"There are many examples in the press where banks have had issues with ATM environments or mobile access for their customers, and in many cases the environment has sat on legacy platforms," he says. "They can have a huge impact on access to data or cash for customers. That is potentially quite damaging to the organisation. The complexity of legacy environments is often the problem, and the age of the technology can be a major factor in resolving those problems in a timely manner.

Our services help our clients to find the best technology fit, and then we manage those environments for them.

"But banks are moving away from that. They are now looking at new, cloud-native applications and building them on greenfield infrastructures while they consolidate legacy assets," he continues. "They look closely at which applications they can move to a cloud-ready environment without having to go through many of the challenges around consolidating and migrating assets. Many of our clients have moved HR and CRM systems, for example, to private cloud services because they are relatively straightforward to lift and shift."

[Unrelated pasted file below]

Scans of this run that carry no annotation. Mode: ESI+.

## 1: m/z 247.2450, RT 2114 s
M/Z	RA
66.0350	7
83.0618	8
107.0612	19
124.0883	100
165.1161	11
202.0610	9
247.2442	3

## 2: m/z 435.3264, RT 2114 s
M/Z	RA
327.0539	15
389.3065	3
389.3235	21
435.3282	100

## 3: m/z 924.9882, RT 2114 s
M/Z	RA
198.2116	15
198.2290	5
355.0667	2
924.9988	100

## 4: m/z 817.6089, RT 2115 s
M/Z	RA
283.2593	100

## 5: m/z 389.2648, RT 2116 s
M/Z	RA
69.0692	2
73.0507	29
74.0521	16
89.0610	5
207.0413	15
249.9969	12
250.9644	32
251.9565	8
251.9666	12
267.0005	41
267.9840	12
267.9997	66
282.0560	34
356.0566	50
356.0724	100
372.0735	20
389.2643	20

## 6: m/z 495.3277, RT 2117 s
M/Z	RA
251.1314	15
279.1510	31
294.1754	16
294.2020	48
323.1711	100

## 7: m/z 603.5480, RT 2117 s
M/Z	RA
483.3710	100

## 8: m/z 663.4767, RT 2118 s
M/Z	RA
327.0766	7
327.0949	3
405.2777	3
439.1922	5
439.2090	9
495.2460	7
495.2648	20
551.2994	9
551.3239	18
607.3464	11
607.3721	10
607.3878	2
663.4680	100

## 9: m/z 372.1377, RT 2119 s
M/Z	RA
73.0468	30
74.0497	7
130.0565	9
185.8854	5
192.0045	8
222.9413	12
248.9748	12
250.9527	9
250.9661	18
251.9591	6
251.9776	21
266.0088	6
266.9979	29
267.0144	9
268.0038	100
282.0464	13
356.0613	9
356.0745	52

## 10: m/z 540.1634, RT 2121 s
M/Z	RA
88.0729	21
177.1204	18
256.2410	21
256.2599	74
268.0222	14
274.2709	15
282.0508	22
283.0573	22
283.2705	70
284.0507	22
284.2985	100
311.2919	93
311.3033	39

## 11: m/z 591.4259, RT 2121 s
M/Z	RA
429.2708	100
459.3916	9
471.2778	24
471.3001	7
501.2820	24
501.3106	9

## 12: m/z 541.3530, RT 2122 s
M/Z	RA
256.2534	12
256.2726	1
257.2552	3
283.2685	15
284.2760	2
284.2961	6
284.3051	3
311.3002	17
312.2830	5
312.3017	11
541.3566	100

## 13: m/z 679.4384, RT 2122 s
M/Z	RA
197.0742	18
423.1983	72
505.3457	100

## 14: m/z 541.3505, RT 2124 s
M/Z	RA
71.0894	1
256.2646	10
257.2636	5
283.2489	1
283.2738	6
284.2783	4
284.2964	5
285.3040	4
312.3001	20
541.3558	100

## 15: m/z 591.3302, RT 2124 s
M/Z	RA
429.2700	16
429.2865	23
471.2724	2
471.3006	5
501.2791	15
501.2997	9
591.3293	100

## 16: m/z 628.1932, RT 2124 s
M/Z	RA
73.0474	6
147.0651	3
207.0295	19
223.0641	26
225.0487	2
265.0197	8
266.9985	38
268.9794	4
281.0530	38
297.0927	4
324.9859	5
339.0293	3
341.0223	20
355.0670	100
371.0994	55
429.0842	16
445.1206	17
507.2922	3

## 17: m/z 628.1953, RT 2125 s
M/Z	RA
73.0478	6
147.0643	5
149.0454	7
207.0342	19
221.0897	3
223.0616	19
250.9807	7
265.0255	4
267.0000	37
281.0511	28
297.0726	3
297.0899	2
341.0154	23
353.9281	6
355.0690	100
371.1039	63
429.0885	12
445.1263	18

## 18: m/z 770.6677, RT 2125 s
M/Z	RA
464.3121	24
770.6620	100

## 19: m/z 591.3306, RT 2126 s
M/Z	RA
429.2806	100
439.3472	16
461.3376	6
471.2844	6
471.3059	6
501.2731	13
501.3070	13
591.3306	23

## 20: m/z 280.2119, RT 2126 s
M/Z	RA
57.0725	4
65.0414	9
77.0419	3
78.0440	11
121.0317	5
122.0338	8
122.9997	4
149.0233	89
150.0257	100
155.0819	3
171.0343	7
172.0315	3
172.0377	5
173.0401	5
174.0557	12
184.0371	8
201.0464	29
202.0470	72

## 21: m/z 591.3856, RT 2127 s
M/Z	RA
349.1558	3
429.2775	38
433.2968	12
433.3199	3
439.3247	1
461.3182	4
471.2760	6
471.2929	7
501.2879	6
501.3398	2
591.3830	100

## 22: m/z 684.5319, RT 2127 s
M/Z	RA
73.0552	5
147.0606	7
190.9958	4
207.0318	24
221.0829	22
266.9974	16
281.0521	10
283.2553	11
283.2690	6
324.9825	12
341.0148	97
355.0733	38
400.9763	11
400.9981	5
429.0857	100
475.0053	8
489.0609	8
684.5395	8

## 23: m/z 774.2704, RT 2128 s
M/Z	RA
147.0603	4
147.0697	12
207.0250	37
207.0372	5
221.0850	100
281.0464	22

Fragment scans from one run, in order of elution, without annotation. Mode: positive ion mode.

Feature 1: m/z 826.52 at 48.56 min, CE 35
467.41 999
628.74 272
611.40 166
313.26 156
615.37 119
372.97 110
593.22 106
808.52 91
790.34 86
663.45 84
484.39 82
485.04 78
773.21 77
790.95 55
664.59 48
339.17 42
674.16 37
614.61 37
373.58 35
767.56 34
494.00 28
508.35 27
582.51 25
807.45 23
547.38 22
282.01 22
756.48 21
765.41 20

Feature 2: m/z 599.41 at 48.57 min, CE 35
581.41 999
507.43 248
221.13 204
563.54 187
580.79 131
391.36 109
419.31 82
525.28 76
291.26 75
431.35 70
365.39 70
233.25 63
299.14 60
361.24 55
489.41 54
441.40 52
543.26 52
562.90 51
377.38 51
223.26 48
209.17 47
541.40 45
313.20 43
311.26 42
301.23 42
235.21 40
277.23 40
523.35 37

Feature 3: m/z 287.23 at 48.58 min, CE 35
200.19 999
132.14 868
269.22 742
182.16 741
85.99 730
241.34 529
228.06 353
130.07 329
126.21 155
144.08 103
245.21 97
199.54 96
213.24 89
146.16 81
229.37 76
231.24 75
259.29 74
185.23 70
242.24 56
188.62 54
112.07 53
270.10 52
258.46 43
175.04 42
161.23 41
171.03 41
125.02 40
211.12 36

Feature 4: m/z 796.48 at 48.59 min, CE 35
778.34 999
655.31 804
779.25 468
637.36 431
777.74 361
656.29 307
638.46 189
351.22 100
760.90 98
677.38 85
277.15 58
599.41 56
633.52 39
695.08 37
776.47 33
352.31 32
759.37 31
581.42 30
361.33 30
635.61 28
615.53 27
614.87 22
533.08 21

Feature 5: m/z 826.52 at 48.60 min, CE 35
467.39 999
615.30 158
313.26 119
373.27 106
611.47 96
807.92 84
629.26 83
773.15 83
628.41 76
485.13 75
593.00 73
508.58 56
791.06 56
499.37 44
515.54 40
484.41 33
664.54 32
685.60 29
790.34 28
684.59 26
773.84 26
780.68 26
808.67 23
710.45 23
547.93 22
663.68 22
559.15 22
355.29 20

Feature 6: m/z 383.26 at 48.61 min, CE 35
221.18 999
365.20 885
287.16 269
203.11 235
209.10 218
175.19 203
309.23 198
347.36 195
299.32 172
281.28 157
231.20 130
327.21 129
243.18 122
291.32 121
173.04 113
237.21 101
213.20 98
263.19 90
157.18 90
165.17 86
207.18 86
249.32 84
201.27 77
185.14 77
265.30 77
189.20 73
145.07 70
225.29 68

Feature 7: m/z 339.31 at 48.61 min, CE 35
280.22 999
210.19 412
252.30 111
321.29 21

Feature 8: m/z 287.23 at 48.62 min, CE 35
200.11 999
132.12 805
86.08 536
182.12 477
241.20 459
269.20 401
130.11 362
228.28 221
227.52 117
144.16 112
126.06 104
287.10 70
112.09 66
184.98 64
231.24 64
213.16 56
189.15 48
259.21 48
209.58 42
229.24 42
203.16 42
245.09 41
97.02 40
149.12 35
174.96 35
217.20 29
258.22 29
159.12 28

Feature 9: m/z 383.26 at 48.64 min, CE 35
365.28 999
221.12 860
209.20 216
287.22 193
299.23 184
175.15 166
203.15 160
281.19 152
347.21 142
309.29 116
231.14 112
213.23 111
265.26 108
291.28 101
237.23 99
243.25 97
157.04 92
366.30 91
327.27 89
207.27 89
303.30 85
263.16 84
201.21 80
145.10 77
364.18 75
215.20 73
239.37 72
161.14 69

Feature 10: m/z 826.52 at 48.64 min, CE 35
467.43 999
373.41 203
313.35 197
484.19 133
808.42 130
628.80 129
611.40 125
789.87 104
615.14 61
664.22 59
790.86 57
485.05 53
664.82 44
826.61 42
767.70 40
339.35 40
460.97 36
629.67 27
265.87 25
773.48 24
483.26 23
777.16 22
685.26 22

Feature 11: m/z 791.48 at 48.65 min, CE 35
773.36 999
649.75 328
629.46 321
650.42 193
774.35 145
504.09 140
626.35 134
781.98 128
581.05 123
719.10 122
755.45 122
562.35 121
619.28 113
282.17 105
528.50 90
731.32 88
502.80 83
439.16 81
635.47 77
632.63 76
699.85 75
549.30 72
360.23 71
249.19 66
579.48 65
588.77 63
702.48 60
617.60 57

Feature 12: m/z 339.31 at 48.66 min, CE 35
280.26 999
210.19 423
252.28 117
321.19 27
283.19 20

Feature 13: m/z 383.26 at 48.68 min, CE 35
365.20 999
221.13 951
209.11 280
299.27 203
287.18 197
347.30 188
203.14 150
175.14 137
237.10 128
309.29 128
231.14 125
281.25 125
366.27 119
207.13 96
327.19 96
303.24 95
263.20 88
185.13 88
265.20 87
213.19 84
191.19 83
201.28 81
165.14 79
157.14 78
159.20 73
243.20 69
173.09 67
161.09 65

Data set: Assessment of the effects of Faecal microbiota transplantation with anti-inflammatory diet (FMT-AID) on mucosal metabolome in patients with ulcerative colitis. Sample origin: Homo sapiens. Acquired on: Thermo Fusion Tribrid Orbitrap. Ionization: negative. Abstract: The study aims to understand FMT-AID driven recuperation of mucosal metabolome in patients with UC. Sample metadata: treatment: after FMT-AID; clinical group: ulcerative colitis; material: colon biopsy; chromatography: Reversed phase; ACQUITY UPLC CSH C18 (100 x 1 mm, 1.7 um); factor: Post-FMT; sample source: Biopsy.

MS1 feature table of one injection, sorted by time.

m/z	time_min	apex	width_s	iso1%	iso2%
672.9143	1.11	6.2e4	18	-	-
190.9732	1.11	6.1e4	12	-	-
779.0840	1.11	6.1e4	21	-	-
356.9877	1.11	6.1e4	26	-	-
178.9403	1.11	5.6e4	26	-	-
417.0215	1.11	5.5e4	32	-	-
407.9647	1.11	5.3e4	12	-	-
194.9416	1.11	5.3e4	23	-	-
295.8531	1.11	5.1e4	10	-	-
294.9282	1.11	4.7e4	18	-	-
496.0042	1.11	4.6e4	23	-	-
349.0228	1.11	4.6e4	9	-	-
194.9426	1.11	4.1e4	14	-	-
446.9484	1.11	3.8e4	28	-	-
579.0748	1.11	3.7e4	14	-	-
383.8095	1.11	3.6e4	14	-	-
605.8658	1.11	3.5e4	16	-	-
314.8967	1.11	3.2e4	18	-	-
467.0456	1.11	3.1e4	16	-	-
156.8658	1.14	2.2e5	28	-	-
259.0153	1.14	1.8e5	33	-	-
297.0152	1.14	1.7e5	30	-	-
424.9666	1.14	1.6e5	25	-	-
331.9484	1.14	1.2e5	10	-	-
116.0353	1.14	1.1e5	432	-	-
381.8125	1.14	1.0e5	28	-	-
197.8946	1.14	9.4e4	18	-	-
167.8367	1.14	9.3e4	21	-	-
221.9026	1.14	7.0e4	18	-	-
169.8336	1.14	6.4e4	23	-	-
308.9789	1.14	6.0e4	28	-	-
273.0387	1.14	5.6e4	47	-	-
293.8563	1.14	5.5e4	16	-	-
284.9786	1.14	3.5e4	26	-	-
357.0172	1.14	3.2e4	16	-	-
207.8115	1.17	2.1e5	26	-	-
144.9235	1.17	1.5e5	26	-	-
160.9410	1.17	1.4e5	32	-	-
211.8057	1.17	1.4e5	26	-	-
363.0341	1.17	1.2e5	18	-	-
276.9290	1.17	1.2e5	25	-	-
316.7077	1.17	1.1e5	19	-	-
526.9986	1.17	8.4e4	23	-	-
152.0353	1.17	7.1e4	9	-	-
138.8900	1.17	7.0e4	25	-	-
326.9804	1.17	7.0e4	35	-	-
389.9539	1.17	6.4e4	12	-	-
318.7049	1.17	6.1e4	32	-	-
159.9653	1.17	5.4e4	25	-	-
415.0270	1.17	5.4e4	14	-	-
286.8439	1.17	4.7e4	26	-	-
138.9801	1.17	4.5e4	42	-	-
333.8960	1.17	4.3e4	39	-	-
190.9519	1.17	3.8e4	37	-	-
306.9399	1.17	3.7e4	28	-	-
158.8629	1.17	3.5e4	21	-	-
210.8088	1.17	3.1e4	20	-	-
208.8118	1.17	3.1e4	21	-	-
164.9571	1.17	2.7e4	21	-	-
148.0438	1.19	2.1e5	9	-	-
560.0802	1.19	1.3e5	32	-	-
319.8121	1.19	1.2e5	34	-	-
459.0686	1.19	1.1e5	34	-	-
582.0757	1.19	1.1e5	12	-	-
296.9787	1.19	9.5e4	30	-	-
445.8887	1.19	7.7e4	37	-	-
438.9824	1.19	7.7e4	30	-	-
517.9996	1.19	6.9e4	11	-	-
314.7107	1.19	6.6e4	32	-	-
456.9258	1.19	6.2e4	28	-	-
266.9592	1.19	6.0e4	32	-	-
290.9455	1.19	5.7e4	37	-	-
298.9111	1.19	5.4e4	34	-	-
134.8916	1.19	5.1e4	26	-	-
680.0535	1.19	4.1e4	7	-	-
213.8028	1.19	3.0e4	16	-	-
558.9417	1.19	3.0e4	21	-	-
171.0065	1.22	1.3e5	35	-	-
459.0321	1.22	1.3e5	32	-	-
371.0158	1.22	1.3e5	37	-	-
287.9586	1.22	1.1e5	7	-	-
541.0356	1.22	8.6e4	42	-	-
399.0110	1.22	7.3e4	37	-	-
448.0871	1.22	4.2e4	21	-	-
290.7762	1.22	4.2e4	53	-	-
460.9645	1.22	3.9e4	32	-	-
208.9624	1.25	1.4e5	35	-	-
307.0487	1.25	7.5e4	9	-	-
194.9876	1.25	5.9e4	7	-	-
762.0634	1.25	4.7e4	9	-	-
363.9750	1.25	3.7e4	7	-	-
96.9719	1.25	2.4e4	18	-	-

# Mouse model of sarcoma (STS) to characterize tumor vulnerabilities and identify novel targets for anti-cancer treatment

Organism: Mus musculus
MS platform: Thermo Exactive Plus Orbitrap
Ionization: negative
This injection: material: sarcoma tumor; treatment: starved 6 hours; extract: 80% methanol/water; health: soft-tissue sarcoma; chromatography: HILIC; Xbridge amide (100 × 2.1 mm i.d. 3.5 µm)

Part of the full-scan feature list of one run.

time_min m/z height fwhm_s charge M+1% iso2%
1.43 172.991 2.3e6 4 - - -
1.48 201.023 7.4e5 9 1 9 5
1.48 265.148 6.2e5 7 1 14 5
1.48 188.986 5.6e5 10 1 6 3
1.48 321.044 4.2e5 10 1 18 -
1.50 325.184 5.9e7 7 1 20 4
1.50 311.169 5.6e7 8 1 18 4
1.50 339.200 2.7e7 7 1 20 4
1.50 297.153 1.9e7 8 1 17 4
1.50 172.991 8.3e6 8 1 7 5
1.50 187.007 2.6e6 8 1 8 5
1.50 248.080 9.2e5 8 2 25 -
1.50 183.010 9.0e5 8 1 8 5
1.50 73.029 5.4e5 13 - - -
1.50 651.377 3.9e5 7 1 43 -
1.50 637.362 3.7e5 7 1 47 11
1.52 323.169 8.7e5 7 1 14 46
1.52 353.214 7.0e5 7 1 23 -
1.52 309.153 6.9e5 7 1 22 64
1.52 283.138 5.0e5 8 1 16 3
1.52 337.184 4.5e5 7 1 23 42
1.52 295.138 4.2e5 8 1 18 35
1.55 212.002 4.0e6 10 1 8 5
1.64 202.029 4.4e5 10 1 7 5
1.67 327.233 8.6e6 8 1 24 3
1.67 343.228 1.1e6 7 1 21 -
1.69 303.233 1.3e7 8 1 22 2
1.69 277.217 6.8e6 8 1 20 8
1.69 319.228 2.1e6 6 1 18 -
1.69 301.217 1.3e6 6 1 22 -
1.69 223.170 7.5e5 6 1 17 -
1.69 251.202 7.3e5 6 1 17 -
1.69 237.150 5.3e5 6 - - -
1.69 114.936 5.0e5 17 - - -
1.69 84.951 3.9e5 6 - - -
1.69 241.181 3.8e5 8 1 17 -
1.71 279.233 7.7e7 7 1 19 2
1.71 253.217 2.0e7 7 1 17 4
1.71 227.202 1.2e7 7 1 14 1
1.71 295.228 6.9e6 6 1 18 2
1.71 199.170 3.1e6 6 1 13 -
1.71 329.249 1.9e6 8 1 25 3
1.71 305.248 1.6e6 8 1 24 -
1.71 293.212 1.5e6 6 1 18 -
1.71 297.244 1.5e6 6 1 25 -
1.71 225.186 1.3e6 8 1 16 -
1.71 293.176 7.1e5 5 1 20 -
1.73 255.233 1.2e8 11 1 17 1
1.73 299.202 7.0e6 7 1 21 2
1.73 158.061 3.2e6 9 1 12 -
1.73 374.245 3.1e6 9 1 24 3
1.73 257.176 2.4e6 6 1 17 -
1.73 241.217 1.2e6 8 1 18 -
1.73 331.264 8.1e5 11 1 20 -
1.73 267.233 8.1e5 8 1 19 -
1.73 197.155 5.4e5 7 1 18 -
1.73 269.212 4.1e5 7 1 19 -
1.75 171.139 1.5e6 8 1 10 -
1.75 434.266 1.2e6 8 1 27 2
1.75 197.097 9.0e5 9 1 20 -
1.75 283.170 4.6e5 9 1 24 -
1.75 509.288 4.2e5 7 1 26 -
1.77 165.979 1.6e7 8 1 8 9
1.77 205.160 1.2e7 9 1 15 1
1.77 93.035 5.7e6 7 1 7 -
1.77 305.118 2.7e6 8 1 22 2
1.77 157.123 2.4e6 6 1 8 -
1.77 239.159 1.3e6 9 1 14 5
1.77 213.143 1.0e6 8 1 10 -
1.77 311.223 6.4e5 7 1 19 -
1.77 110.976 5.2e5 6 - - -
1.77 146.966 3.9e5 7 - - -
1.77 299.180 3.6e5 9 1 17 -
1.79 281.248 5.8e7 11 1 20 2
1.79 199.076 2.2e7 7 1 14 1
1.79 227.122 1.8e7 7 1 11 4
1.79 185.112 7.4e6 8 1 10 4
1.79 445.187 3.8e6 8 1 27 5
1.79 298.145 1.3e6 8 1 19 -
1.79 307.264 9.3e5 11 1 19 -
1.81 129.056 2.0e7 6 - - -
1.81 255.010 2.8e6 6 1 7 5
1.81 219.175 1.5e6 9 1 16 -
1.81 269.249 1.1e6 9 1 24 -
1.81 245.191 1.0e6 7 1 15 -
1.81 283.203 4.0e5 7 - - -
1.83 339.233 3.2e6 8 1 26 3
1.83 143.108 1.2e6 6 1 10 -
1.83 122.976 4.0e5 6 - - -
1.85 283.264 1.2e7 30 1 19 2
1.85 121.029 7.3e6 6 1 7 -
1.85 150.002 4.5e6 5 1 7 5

In the broadest sense, all banks face similar challenges in the drive to optimise their data centres, but when it gets down to the detail, every institution will have its own problems to solve.

"Our services help our clients to find the best technology fit, and then we manage those environments for them," says Eke. "Not everything is on-premise. The hybrid IT concept is well established in the marketplace, so we naturally incorporate cloud services within our portfolio. This means finding the services that are fit for purpose, migrate the workload, and manage the cloud and on-premise environments as they need."

Digital transformation extends way beyond just the data centre. Another key pillar of Computacenter's solutions is its digital workplace offering, Digital Me, which addresses the core organisational needs of improving user experience, enhancing collaboration and supporting growth with a more efficient, enabled and engaged workforce. It focuses on engaging people across the organisation with the reasons for the transformation process, and to encourage user adoption of new systems by articulating how the digital workplace helps people to work more productively.

"It is about access across different platforms to get to the applications they want," says Eke. "Also, more people may not want to work behind a desk. They may be more productive working while travelling. Digital Me addresses how we work with the digital technology to be more productive in a shorter time."

Computacenter guides its banking customers through every aspect of digital transformation from the data centre to the workplace. Combined with its expertise and experience of delivering secure, robust networks and seamlessly integrated IT security solutions, it has true end-to-end capability to make the digital environment work for its banking customers.

Computacenter guides its banking customers through every aspect of digital transformation, providing its clients with the perfect digital fit for their needs.